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The Battle: A New History of Waterloo (2003)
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Amazon.com Product Description (ISBN 0802715001, Paperback)
At Waterloo, some 70,000 men under Napoleon and an equal number under Wellington faced one another in a titanic and bloody struggle. In the end, as John Keegan notes, contemporaries felt that Napoleon's defeat had "reversed the tide of European history." Even 190 years later, the name Waterloo resounds.
Italian historian Alessandro Barbero's majestic new account stands apart from previous British and French histories by giving voice to all the nationalities that took part. Invoking the memories of British, French, and Prussian soldiers, Barbero meticulously re-creates the conflict as it unfolded, from General Reille's early afternoon assault on the chateau of Hougoumont, to the desperate last charge of Napoleon's Imperial Guard as evening settled in. From privates to generals, Barbero recounts individual miracles and tragedies, moments of courage and foolhardiness, skillfully blending them into the larger narrative of the battle's extraordinary ebb and flow. One is left with indelible images: cavalry charges against soldiers formed in squares; the hand-to-hand combat around farmhouses; endless cannon balls and smoke. And, finally, a powerful appreciation of the inevitability and futility of war.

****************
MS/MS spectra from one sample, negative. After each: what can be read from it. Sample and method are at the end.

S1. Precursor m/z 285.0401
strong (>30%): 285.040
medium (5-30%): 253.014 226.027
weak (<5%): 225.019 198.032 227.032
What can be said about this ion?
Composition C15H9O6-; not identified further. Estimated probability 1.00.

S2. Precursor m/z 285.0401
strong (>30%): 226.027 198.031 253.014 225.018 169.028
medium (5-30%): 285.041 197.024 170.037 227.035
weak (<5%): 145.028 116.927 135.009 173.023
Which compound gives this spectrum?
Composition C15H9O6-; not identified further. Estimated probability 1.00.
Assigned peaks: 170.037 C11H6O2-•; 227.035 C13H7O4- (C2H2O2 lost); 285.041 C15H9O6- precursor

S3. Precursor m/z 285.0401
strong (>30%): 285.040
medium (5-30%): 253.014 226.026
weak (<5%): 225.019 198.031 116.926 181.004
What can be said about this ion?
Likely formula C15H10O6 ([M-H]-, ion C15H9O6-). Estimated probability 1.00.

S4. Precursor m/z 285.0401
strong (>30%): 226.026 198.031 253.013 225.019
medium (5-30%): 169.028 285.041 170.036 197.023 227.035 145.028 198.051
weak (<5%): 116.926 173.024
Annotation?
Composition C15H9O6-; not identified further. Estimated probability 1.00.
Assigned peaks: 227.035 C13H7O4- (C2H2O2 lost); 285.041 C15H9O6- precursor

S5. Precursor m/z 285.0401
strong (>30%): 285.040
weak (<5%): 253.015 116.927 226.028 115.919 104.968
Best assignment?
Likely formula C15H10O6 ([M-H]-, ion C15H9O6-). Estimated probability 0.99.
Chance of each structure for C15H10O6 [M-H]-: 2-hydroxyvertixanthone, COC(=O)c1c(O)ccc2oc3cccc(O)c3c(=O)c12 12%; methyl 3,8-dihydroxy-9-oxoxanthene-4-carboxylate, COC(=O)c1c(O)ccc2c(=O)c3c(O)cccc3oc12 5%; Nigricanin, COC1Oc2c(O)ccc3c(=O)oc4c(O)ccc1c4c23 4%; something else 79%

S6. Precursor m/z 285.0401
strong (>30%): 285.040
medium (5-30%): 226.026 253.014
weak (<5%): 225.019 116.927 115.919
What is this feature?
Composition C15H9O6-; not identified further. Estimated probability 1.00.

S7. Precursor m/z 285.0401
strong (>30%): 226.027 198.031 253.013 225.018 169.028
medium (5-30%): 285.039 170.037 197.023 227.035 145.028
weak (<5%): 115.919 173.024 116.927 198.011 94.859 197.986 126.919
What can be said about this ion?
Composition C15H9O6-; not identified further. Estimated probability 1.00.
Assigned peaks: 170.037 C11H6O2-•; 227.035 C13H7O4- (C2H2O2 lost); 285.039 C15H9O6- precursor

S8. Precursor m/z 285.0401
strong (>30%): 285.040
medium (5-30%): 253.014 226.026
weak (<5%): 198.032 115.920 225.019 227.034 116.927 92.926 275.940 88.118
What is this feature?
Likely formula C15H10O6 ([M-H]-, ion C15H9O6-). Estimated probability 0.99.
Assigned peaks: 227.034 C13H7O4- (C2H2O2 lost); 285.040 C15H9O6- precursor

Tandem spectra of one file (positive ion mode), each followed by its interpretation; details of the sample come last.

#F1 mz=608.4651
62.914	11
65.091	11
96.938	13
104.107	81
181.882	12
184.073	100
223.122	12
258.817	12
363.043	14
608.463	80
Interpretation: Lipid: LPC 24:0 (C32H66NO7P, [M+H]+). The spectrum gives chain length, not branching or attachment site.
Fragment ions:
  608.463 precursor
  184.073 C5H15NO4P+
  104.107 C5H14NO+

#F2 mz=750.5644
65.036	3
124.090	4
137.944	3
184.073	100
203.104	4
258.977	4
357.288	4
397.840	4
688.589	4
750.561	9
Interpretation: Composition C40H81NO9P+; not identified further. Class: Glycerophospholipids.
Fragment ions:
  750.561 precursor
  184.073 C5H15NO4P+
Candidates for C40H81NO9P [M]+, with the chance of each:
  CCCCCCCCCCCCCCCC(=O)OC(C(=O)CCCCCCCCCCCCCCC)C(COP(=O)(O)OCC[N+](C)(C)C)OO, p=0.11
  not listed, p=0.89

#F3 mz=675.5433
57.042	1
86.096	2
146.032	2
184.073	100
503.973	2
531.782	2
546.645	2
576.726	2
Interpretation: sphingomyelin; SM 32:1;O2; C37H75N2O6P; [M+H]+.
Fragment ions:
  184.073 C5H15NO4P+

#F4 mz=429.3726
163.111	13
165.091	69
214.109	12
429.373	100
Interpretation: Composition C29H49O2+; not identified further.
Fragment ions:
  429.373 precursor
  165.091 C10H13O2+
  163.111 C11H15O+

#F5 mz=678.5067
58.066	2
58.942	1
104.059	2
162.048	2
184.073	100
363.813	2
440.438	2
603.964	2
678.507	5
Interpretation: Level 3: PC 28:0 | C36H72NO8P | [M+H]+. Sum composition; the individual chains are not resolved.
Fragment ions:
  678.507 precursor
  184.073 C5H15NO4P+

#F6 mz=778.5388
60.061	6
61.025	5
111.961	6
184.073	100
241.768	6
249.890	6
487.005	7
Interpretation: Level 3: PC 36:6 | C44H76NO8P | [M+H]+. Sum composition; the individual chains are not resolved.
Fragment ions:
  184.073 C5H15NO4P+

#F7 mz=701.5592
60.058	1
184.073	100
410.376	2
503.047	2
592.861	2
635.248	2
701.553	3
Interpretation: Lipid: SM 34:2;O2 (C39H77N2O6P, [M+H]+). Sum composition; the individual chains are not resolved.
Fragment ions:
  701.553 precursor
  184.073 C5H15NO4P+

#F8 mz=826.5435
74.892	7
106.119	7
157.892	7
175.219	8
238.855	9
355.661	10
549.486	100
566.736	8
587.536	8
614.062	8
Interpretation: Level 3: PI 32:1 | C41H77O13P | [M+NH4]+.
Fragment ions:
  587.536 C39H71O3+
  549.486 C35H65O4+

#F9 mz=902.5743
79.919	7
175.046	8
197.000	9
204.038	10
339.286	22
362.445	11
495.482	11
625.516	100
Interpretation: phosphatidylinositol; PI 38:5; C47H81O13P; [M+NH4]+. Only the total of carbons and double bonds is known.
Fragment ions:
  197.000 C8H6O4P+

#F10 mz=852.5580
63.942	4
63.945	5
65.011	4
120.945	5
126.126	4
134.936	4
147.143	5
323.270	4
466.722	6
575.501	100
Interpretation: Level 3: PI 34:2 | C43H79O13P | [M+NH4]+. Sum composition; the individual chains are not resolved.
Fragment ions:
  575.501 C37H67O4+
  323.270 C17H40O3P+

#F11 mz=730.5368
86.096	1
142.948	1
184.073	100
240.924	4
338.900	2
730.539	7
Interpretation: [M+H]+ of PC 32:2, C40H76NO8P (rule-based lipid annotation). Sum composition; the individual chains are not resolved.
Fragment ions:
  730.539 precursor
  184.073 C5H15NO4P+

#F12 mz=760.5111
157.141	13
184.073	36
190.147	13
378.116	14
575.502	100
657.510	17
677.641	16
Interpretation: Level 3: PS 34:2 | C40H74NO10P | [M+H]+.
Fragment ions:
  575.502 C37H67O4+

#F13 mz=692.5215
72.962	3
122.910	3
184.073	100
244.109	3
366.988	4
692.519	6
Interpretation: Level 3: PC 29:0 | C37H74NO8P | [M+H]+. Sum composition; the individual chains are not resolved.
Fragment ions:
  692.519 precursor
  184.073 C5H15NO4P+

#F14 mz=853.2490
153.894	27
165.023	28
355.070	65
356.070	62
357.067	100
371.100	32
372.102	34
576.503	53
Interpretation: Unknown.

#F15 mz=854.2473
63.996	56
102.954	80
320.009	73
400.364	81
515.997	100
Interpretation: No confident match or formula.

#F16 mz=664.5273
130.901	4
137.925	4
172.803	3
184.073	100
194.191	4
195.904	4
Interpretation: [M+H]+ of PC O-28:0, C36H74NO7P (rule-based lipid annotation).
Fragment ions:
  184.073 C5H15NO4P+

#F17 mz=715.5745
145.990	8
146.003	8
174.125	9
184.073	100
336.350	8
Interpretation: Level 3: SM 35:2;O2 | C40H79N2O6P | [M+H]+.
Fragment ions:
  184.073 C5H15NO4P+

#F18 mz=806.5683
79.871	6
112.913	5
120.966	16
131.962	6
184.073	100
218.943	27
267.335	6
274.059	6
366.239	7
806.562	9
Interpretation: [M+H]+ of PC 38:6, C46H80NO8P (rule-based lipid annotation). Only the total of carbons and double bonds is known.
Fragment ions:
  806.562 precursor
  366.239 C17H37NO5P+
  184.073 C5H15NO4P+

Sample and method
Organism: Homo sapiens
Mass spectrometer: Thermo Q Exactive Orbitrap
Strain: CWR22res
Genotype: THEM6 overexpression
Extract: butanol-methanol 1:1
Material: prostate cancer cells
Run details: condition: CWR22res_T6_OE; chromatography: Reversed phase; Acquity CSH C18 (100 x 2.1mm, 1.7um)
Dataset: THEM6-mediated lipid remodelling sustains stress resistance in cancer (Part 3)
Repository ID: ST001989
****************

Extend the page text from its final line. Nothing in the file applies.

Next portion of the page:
(retrieved from Amazon Thu, 12 Mar 2015 18:19:05 -0400)
At Waterloo, some 70,000 men under Napoleon and an equal number under Wellington faced one another in a titanic battle. Alessandro Barbero's majestic account combines British and French histories to give voice to all nationions involved. The Battle is a masterpiece of military history. 'This is not just the best book on Waterloo I've read, it's also one of the most original and stimulating works of military history I've come across in years. *****' Simon Shaw, Mail On Sunday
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